IBM says medical nanotechnology could give you superpowers in 5 years

medical nanotechnology microscopes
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The tech giant predicts that microscopic health devices and superhero vision are a half decade away.

IBM has released its annual “Five in Five” list which includes medical nanotechnology innovations this year. The company issues the report to forecast some of the top innovations and scientific directions that could considerably change our lives in five years.

The technology IBM spotlights in the report has the chance to alter the way we live and interact every day.

The broad theme of the 2017 report is “making the invisible visible.” In that light, IBM underscored hyper-imaging, artificial intelligence (AI), macroscopes, smart sensors and chip technology. This included medical nanotechnology that could completely alter the way we think of health care treatments and the way we quite literally see the world.

The report looked at everything from medical nanotechnology to the way AI will impact mental healthcare.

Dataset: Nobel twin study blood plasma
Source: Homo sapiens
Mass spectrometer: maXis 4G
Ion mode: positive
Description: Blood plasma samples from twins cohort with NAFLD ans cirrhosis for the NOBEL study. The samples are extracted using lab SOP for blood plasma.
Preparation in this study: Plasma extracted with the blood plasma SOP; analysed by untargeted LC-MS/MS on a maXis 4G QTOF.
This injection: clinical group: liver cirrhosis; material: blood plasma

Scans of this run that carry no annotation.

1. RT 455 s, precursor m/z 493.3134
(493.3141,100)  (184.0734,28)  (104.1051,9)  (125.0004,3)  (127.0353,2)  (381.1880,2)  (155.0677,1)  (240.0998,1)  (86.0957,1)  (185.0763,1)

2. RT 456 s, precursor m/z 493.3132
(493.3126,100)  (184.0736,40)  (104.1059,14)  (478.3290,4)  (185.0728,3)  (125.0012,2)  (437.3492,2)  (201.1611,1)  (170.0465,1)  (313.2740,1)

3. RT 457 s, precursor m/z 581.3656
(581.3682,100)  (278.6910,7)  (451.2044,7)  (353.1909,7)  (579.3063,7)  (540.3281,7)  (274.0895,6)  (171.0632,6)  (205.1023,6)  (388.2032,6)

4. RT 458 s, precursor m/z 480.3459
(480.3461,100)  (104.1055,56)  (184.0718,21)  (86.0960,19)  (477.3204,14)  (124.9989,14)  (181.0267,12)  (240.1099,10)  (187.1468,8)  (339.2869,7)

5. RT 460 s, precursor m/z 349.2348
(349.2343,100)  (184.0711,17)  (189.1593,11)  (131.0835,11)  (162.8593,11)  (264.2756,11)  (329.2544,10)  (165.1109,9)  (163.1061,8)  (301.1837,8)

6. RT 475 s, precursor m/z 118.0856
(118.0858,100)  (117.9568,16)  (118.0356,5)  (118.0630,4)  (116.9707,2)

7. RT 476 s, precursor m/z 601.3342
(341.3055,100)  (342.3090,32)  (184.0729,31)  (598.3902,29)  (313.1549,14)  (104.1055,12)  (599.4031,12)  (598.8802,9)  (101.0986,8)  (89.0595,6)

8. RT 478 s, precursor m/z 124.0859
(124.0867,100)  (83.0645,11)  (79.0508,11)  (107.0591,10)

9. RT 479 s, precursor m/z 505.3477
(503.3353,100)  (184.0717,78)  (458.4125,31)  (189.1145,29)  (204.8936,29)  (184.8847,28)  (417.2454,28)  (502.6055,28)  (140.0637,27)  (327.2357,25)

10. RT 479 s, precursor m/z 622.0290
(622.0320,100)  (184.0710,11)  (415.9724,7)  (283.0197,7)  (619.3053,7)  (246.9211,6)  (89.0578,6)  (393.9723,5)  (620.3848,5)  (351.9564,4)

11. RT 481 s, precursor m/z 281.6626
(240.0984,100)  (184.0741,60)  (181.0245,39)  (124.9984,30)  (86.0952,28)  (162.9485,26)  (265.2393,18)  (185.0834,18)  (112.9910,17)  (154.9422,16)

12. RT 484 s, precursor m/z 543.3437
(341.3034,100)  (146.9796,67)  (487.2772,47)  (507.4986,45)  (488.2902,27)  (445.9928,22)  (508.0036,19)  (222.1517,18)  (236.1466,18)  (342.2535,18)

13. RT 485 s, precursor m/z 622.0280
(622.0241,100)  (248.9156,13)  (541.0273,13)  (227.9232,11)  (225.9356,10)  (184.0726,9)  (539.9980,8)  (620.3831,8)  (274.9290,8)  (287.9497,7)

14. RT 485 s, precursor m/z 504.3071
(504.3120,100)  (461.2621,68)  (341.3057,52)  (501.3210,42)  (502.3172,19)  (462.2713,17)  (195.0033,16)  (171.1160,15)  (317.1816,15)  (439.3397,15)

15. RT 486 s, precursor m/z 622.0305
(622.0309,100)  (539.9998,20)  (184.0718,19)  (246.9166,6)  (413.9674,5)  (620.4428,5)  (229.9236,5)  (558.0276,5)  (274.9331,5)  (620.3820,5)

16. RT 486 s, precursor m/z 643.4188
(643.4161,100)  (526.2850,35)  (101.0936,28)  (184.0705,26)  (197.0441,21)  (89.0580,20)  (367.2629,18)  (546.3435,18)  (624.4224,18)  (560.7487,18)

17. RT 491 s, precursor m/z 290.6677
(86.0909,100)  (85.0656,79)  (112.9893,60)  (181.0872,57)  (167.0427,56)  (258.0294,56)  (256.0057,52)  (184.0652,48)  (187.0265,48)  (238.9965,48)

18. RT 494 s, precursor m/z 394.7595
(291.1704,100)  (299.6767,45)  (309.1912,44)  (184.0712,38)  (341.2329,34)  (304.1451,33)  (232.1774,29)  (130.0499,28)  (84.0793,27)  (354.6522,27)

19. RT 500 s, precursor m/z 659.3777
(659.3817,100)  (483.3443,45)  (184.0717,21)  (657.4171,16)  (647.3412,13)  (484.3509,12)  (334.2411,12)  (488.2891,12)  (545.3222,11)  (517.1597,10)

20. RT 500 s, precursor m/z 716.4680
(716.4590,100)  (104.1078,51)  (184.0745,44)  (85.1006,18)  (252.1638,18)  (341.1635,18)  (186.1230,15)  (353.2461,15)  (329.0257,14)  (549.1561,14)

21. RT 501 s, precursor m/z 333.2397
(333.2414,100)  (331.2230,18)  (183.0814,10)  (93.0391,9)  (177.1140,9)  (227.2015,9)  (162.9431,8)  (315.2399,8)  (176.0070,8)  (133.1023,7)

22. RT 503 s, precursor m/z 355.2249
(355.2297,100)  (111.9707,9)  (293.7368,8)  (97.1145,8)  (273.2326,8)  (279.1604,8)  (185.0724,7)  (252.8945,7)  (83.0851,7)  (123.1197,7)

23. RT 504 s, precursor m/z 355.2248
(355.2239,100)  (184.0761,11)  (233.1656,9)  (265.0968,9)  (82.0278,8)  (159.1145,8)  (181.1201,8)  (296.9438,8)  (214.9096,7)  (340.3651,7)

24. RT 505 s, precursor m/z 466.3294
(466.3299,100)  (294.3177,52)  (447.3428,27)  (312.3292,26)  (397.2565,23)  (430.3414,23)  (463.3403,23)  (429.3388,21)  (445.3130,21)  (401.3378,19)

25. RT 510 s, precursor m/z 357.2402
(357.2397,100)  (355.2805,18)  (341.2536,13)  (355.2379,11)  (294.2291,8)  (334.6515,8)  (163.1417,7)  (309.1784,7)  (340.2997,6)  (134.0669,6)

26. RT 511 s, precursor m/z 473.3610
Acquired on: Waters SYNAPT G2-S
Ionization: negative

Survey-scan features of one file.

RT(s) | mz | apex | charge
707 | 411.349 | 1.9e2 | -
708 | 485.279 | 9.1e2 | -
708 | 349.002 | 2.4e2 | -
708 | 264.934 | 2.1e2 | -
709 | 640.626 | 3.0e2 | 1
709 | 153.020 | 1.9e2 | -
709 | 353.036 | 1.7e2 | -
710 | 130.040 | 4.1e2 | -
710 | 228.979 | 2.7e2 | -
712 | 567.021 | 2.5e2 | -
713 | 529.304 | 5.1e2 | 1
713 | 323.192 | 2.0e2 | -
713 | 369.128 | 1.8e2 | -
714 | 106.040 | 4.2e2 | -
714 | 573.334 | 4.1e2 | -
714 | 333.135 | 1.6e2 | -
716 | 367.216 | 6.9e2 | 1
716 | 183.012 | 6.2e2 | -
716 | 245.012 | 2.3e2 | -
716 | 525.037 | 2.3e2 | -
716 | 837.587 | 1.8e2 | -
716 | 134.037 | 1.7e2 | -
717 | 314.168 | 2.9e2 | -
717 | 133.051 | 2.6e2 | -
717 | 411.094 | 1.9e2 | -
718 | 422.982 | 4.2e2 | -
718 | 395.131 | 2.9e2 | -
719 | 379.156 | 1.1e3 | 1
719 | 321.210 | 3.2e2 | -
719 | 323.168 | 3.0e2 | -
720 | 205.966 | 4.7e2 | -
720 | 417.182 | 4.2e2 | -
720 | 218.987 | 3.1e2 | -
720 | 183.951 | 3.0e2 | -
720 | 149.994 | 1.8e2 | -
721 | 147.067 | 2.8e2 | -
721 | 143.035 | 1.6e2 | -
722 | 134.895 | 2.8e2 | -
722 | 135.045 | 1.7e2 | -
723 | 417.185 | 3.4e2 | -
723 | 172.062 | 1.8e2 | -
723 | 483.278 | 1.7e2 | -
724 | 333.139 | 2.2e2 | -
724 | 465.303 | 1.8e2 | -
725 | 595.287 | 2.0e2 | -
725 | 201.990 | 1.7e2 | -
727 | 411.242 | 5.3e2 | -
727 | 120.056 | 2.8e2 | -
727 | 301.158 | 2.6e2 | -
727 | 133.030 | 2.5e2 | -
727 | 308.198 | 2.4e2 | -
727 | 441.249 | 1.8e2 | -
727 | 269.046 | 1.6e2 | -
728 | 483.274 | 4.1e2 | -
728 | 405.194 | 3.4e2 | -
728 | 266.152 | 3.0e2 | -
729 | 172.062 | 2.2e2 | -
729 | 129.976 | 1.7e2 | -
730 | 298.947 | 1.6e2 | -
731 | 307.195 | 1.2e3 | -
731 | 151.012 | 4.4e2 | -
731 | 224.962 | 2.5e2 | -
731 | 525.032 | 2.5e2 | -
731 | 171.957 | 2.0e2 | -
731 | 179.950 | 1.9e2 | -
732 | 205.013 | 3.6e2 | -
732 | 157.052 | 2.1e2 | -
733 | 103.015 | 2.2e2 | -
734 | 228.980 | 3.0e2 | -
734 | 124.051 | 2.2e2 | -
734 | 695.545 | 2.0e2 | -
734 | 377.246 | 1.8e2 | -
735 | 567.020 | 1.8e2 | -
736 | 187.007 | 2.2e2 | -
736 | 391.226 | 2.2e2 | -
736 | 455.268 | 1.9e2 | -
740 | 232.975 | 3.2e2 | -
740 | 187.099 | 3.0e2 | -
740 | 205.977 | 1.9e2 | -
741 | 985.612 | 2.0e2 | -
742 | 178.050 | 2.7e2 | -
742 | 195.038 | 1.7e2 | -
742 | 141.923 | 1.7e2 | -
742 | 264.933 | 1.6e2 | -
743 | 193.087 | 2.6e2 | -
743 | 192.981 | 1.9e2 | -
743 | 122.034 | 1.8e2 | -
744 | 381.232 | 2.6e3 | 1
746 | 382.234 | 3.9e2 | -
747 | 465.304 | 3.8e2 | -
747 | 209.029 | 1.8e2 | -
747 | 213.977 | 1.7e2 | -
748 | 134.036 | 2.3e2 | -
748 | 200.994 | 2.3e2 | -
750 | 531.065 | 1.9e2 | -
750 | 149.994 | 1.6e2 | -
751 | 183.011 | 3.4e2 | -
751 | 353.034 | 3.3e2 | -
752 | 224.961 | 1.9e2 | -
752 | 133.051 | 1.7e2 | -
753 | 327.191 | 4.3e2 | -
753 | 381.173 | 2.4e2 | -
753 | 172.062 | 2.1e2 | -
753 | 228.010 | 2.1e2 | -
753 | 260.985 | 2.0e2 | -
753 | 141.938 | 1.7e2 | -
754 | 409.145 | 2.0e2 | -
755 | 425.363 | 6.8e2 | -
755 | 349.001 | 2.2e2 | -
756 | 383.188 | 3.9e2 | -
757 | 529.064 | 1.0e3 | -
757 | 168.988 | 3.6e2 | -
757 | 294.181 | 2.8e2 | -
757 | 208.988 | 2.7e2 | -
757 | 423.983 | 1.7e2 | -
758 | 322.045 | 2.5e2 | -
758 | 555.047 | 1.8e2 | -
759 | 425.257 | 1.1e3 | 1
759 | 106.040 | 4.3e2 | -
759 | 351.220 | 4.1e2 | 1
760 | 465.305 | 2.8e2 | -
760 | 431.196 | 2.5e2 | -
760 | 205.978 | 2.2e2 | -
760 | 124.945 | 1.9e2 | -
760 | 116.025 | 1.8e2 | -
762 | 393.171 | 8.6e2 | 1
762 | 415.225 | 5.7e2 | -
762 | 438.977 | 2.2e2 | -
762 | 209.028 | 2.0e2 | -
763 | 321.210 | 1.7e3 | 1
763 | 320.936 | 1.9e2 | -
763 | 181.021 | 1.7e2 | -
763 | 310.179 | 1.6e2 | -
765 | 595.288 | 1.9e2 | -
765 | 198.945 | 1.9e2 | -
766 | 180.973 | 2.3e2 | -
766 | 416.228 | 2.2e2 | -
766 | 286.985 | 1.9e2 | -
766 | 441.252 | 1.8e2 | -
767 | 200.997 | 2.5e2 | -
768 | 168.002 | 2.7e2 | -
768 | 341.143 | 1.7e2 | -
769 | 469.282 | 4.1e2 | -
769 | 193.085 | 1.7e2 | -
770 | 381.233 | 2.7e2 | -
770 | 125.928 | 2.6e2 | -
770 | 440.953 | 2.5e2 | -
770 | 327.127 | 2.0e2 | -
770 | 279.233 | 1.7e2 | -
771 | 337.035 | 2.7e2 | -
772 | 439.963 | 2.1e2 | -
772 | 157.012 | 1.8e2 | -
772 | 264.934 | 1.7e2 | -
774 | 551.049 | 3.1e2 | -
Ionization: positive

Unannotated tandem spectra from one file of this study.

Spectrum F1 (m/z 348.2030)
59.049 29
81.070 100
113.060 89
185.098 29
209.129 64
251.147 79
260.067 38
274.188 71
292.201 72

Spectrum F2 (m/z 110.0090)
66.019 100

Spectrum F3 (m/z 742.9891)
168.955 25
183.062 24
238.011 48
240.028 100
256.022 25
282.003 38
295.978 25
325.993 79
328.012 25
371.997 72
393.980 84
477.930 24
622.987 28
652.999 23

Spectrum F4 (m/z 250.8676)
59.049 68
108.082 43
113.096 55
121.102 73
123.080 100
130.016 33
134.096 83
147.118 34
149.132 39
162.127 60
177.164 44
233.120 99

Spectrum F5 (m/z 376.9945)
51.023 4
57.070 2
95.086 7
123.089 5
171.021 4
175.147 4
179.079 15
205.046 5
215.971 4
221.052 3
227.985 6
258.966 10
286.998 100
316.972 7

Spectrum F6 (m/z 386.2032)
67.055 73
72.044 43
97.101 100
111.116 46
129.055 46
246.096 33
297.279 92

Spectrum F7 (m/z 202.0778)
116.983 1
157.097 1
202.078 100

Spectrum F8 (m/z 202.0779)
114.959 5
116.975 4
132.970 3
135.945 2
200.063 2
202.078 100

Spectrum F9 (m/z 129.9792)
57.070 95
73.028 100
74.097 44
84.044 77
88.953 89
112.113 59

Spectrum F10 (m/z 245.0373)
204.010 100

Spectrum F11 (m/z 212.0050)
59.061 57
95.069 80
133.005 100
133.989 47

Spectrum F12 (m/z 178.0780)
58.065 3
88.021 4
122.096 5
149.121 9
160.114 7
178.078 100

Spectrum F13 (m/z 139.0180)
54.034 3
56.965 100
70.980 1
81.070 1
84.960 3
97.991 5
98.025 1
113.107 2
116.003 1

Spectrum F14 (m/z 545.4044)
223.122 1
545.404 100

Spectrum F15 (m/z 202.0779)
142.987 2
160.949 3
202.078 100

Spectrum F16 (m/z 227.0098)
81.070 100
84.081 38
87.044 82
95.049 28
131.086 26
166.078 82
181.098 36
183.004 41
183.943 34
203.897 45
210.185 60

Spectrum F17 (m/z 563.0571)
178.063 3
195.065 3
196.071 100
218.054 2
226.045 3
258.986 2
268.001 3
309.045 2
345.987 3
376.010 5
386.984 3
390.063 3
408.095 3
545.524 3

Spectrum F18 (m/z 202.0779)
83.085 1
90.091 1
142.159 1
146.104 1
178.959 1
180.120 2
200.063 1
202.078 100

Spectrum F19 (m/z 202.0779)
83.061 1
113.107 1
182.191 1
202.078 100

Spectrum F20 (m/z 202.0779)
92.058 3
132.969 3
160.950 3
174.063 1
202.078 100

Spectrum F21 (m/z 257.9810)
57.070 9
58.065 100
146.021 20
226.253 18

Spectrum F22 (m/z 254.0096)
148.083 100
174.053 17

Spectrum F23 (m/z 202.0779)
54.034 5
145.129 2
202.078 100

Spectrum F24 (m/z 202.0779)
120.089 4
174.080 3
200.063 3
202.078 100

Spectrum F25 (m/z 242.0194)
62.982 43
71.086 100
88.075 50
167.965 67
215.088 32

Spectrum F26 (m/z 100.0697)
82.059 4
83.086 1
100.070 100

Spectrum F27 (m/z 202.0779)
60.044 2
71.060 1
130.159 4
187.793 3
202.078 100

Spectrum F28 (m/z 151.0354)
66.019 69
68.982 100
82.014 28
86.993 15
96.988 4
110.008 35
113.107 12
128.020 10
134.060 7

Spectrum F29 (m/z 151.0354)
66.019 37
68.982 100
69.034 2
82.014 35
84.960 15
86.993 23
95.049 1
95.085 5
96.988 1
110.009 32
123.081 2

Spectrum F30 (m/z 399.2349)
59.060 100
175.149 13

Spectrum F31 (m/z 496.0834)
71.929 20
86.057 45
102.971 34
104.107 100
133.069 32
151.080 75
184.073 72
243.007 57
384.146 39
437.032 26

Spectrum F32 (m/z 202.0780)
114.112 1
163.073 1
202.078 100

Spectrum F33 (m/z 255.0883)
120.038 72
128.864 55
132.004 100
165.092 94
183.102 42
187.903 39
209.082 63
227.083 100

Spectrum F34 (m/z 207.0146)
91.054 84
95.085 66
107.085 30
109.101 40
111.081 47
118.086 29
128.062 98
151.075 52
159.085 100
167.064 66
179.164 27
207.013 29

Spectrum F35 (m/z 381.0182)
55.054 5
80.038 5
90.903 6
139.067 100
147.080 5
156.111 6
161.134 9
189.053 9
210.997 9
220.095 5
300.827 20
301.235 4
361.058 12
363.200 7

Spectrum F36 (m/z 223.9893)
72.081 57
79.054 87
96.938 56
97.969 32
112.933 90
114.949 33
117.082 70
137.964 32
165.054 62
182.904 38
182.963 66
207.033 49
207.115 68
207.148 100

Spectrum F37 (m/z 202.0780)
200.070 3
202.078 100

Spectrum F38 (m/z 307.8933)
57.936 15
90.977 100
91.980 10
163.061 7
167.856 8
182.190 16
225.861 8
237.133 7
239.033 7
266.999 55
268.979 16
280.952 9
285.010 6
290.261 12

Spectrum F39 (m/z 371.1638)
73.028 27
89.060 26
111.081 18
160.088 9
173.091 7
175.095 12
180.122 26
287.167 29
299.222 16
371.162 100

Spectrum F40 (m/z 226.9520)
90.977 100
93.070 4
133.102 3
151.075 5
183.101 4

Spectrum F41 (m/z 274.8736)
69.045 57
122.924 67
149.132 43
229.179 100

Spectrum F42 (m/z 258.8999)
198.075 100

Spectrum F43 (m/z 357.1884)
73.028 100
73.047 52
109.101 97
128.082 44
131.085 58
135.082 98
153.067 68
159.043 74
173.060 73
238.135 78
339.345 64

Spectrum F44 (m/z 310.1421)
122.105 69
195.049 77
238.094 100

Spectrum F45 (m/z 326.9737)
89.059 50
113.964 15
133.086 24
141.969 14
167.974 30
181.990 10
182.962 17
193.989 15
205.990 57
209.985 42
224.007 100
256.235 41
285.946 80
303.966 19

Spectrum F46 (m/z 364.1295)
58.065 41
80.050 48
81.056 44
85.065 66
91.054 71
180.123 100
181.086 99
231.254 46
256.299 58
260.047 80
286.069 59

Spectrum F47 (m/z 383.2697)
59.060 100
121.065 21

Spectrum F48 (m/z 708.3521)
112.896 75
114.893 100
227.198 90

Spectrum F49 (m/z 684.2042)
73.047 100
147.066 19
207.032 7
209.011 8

medical nanotechnology microscopesIBM is working on artificial intelligence systems with the ability to “learn” and analyze a person’s words. This includes both writing and spoken words. The goal is to support health professionals in diagnosing and monitoring various forms of mental illness. These can range from depression to schizophrenia and many in between. The hope is to apply similar methods to helping Alzheimer’s, Parkinson’s, PTSD, autism, ADHD and Huntington’s disease patients, too.

AI combined with hyperimaging, on the other hand, could provide us with superpower-like vision. In this area, a compact hyperimaging platform will help us to see a greater part of the 99.9 percent of the electromagnetic spectrum that is currently invisible to us. This will allow us to “see” what is currently available to us only through expensive specialized wavelength-detecting equipment.

IBM also sees a considerably greater importance to medical nanotechnology in five years. In fact, entire medical labs located “on a chip” will be able to function as microscopic disease hunters. The report stated that first response medical teams will be able to use those tiny chips for “tracing invisible clues in our bodily fluids and letting us know immediately if we have reason to see a doctor.” In essence, the processes of disease analysis that require a biochemistry lab today may be possible on a single silicon chip in five years.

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